Ninja notes
Indulge me in some (directly) personal news: my son turns two today. We had a little party for him yesterday that was attended by the pre-school literati set. Very swank. The crayons were new and sharp, the loot bags full of bouncy things, and the juice: apple, of course. Sniff. Little tyke is just getting so big...

And on a related note, the children of CanPo, including yours truly even though I feel old and look grizzled, will be reading on Wednesday at the Harbourfront IFOA in Toronto. Breathing Fire 2, an anthology of young poets from across Canada is launching at 7:30pm in the Brigantine Room. (I think that's where they keep the pirates.)

In the mid 90s, Breathing Fire predicted the rise of the careers of some of some great young poets (Carmine Starnino, Karen Solie, Stephanie Bolster, Michael Redhill, etc.) Breathing Fire 2 hopes to do the same for the generation born between 1970 and 1980. Please come if you can to cheer on us little ones. Noogies appreciated, but unnecessary. (discuss) (Posted by George)

And so it finally comes out
Literacy levels are linked with income. The sociologists once again proving that-which-we-all-already-knew-to-be-true true. But God bless em, now its on paper, the blood that flows in the icy veins of the world's governments, and will have to be dealt with it at some point. (discuss)

Get outta here, kid, yah make me nauseous
Jim Crace writes some very funny "replies" to invasive young writers who would have his advice.

Dear Alison,
It was so nice to be recognised in the restaurant last night. I appreciate you coming across to introduce yourself to me and my wife and was touched that you then went to all the trouble of abandoning your meal and your friends to hurry home for your manuscript. I feel a bit guilty about the little scrape you had with your car on the way back. All in a good cause, I suppose.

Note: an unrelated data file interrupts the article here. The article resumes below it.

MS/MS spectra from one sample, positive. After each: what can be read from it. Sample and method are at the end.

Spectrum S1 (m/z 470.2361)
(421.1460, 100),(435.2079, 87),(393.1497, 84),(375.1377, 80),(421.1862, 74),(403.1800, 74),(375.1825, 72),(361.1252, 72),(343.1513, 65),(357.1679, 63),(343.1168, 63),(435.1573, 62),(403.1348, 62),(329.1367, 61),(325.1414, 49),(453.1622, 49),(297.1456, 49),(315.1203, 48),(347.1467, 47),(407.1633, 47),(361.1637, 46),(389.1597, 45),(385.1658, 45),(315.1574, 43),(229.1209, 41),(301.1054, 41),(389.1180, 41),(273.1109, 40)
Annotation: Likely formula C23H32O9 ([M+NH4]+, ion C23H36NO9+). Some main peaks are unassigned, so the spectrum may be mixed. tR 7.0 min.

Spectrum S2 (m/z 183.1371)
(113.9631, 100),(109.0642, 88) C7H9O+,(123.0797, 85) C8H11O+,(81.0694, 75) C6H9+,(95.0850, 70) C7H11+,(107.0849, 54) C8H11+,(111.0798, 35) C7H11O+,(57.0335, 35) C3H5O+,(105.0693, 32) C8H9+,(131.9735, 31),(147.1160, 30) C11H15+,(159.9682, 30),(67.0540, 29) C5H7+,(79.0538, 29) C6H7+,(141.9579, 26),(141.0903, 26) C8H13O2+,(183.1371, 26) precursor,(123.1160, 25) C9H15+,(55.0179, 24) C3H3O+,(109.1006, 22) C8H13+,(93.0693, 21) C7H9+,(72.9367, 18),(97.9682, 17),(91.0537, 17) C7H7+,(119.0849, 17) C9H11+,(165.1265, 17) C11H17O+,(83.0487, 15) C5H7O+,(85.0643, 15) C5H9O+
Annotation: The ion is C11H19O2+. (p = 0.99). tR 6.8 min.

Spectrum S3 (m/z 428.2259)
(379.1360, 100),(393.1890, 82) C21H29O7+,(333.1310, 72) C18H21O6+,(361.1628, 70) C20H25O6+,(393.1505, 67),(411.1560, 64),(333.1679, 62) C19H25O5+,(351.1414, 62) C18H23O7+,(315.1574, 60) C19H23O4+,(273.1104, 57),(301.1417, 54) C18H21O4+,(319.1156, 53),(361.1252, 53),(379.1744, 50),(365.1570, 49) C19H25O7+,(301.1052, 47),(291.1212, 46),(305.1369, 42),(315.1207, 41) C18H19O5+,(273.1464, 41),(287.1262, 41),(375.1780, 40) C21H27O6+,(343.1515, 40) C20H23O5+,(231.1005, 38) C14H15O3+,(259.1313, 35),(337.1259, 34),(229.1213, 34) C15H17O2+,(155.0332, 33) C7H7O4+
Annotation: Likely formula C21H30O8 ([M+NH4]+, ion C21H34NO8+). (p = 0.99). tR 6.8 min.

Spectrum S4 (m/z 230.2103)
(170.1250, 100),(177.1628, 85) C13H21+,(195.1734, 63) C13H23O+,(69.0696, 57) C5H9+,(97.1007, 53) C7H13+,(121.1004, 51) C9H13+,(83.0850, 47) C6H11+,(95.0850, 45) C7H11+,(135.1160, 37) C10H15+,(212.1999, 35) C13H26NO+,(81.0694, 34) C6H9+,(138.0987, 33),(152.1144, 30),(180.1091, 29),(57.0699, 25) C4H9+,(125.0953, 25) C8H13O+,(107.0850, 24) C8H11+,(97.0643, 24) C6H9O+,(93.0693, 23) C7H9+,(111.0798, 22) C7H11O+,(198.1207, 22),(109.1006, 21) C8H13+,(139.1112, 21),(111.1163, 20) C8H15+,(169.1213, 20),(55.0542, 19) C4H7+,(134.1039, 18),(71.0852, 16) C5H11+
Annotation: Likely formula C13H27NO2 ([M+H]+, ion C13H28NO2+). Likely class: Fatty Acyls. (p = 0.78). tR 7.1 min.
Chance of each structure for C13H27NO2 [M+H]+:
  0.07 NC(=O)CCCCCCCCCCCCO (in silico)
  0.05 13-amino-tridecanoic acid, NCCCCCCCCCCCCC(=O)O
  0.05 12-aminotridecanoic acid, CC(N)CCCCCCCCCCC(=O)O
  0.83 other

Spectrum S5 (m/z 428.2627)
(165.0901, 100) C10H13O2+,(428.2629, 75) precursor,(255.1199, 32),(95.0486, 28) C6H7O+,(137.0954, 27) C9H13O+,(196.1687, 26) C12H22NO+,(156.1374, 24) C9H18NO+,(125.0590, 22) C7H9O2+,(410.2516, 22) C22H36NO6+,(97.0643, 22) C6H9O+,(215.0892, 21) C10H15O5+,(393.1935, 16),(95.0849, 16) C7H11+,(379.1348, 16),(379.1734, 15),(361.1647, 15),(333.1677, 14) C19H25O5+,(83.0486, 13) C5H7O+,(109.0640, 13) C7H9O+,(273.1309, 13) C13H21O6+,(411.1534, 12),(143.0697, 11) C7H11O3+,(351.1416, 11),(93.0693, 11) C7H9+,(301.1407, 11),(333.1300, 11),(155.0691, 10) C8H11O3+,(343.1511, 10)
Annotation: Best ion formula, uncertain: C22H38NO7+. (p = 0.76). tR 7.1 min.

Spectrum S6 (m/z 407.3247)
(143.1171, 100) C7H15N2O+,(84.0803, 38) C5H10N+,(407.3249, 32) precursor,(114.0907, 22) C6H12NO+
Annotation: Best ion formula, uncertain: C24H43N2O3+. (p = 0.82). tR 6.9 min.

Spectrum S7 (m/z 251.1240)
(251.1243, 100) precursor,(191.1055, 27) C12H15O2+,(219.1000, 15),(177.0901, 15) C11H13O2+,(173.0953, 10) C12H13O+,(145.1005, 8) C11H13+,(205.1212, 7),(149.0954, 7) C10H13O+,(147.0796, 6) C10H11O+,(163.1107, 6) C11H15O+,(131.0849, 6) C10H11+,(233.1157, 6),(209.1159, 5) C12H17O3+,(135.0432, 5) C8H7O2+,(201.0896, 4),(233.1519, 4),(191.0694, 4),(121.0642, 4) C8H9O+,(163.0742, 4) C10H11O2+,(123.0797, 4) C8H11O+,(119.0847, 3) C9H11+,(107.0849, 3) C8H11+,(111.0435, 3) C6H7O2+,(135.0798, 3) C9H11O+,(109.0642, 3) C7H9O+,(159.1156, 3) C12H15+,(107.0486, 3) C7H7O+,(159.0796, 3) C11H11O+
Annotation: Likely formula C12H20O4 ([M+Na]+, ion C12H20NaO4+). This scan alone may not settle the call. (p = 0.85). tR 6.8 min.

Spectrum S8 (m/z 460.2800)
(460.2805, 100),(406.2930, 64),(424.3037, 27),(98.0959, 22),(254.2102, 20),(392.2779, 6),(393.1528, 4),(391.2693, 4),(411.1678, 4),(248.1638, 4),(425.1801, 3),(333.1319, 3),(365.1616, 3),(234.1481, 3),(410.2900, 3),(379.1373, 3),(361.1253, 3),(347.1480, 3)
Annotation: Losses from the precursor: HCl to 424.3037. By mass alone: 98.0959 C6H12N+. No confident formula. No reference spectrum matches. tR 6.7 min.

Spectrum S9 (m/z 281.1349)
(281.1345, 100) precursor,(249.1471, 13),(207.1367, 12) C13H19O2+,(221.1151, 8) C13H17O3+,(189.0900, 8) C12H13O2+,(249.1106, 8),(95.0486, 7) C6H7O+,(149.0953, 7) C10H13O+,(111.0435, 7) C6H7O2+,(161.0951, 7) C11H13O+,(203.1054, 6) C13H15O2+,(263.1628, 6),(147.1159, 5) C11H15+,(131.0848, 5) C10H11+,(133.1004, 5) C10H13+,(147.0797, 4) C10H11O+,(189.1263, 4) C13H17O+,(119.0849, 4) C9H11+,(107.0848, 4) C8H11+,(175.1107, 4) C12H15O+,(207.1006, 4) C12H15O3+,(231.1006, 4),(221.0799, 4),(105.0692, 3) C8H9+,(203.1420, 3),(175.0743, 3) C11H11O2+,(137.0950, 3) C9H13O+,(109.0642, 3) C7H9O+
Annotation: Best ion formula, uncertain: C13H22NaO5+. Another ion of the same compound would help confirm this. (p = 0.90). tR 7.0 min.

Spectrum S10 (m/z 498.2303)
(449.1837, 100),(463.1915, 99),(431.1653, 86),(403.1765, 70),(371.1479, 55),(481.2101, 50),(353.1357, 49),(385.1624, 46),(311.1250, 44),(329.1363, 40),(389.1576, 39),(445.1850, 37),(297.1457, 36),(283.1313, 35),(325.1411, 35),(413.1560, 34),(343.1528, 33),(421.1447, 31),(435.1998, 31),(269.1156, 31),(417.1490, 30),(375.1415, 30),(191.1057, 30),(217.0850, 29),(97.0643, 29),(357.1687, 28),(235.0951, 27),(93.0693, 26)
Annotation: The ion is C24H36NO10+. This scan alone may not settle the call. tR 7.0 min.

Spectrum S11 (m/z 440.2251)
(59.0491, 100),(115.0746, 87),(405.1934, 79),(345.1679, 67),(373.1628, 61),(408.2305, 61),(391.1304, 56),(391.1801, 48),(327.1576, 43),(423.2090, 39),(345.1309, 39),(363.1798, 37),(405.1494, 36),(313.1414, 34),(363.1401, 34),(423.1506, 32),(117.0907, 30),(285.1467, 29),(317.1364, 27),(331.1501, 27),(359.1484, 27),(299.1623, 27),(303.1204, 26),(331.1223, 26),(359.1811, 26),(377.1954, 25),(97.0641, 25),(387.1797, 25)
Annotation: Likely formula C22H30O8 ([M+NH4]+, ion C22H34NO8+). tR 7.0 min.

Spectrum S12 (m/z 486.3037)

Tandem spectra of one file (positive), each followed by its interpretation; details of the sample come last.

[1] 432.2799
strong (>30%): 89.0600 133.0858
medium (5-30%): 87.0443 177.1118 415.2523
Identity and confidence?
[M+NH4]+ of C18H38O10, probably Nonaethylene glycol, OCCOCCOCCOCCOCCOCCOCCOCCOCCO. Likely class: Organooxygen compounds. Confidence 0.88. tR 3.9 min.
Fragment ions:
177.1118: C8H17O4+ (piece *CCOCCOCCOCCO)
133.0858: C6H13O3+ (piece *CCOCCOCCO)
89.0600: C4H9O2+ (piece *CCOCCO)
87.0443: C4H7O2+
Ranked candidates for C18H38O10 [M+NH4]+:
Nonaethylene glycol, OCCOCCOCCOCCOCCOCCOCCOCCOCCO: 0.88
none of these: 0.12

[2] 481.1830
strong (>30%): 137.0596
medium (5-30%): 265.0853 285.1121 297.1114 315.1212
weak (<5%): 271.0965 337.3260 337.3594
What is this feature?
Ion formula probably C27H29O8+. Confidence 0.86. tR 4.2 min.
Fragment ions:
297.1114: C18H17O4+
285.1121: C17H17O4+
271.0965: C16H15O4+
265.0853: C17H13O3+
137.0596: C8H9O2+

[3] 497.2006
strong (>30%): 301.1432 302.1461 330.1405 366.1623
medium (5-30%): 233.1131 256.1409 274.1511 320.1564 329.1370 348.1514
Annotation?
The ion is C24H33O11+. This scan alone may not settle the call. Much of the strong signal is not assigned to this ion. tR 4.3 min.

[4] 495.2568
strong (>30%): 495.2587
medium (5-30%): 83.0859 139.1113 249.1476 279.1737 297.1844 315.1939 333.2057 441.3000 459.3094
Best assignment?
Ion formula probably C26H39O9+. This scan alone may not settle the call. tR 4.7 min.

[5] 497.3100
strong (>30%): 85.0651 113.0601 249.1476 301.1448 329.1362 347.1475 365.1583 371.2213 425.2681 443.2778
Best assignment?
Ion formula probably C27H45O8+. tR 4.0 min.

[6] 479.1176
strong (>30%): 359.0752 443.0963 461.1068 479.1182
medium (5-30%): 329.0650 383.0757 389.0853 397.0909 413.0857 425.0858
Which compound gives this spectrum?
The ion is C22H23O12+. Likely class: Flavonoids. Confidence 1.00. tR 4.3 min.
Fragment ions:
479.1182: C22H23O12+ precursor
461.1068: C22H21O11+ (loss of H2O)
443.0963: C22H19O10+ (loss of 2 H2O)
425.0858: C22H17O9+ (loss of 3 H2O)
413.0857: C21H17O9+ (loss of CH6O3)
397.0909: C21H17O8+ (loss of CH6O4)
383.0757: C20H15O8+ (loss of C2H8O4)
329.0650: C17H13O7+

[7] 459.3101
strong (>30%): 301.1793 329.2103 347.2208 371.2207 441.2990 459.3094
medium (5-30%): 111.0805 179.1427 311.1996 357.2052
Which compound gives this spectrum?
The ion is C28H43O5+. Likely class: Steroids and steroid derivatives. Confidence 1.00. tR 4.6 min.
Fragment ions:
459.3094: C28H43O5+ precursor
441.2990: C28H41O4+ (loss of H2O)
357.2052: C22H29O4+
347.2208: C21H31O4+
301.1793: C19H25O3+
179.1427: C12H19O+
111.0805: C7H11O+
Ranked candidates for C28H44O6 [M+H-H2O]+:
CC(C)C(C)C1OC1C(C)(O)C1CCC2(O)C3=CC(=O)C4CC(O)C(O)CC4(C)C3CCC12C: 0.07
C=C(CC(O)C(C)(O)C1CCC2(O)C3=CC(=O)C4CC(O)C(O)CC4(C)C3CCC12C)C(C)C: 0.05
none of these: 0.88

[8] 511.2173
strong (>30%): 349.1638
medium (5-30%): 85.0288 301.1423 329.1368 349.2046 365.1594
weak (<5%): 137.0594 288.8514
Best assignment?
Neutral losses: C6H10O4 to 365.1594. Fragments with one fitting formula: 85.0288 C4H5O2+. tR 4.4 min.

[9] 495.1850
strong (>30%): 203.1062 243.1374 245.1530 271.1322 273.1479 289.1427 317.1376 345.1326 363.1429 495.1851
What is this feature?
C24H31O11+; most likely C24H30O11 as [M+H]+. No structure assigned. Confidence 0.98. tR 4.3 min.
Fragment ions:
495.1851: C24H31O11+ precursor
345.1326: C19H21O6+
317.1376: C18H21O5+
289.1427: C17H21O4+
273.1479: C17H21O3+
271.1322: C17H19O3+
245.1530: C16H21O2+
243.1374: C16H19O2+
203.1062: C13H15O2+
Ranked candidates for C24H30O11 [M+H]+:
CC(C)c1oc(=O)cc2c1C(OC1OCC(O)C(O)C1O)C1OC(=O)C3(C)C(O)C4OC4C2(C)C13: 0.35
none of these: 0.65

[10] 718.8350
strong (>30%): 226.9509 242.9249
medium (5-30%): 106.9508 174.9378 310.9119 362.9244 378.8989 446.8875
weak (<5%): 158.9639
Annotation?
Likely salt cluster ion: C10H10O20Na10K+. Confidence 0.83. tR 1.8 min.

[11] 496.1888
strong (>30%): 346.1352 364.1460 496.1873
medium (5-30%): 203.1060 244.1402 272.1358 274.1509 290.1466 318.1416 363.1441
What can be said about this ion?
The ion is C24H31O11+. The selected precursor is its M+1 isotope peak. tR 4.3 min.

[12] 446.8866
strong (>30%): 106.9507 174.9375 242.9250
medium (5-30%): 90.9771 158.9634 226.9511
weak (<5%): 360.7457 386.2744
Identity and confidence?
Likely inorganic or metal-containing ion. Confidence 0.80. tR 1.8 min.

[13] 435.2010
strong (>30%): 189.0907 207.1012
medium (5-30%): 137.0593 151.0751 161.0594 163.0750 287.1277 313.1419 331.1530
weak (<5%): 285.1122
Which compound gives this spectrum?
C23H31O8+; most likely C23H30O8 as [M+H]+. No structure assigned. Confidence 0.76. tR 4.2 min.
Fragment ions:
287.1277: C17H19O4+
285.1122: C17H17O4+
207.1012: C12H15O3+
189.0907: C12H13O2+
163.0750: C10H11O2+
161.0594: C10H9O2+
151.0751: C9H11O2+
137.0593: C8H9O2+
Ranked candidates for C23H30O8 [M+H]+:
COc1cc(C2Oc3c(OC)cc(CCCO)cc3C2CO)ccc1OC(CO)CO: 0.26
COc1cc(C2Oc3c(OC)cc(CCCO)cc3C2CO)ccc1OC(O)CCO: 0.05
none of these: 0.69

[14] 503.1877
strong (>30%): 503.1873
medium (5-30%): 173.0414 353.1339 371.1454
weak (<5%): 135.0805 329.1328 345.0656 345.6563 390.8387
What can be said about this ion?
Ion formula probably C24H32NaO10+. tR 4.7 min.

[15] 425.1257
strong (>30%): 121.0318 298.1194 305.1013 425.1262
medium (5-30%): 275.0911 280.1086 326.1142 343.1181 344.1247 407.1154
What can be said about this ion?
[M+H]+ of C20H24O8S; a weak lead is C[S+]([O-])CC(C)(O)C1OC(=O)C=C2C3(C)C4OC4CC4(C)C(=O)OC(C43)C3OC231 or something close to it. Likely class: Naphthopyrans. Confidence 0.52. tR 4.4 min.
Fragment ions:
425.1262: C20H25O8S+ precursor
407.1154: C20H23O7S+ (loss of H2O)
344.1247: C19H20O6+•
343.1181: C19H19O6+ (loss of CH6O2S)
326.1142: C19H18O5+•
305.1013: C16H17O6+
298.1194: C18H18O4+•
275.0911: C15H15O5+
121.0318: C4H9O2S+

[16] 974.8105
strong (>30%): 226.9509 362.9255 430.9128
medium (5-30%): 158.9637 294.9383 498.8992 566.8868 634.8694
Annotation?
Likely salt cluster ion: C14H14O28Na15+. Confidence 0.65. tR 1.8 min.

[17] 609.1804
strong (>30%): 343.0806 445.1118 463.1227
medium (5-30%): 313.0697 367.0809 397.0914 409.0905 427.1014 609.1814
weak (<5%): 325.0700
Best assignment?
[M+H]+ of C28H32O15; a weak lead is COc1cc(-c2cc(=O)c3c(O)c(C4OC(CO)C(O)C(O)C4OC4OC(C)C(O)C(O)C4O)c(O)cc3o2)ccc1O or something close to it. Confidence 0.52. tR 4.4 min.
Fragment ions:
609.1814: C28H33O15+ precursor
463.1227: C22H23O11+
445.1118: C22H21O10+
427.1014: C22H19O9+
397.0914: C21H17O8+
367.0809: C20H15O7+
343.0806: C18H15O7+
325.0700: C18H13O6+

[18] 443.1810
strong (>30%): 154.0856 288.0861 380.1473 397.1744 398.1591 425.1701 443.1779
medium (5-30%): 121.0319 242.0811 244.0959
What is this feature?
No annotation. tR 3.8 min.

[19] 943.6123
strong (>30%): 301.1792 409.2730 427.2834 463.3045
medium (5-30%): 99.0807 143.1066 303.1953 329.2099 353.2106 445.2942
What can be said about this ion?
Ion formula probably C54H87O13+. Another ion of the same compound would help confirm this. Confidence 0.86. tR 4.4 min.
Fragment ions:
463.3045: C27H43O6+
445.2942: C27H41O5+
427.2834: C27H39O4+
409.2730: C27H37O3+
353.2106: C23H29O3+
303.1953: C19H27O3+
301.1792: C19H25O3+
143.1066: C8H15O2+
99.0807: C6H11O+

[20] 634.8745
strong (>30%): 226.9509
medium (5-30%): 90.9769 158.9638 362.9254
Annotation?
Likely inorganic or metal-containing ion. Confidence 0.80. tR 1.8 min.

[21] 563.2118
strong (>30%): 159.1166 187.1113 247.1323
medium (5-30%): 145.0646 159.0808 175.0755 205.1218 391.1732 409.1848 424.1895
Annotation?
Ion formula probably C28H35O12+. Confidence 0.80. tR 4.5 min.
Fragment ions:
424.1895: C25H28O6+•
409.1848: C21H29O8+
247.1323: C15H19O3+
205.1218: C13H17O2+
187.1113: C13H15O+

I'll be honest, no, I have not had the chance to read much of the book. What can I say? Maybe your title - The Lizard - raised alarm bells, although normally I am receptive to wildlife fiction.

(Thanks to Susan G for the link) (discuss) (Posted by George)

A day in the life
Bookslut takes the English on a lit blog odyssy. Picture yourself in a boat on a river... Thanks for the Ninja nod, Jessa! (discuss) (Posted by George)

Is there an emoticon for intellectually lustful drooling?
Geoffrey Hill interviewed and profiled - by a former, now repentant, nay-sayer, no less.

Hill is prickly, protective of his reputation, remarking that the respect he is accorded - best poet in the language etc, handsome audiences for his readings - does not seem to square with his royalty figures. He was also taken aback by the reception accorded Speech! Speech! He quotes a sample adjective of criticism that appeared in the Guardian at the time: "madness..." I fill in for him, "the madness of a first-rate mind", for I wrote the line myself. What I do not say, because I do not wish to split hairs, is that I wrote "I am tempted to dismiss this as madness," etc. But I do tell him, truthfully, that it was in order to take back such a remark that I requested this interview.

"Would you do that?" he asks. "That would be..." and I brace myself for "acceptable" or "the least you could do" but hear instead the word "marvellous". I also suggest that the extreme reaction to Speech! Speech! was not so much irritated dismissal as the reaction of someone who has picked up a plate which he did not know to be scalding.

That was my reaction to Speech! Speech! as well. Except, that I took my burn on the hand as a challenge to learn about thermodynamics and went back through his work and have tried to follow it since. It's really quite worth it, though I'm not sure I have it all figured out yet. Especially the later stuff. Sometimes I think there is no other living poet I'd like to meet so much as Hill, but even in daydreams I feel like a fool the entire time. I should really be imagining tea with Szymborska or a pint with Ashbery. Of course, Hill isn't concerned with being a cuddly poet, nor should he be. My own work isn't really funny or considered all that accessible, particularly up here where poems are supposed to tell little stories that illicit knowing chuckles or appreciative mmhmms, but I suspect I am not intimidating as a person. It feels with Hill as though, despite some of his work being very funny, every fiber of his being (that which we see in public) is dedicated to the serious endeavour of poetry. Once he'd given me the key to all his little locked doors, I'd want to chat about other things too. Like cars, or something. Maybe chicks. (discuss) (Posted by George)

Rowling vs. the US Army
My money's on the side that can muster the most goodwill, worldwide. (From the Saloon) (discuss) (Posted by George)

Bidding war over poet?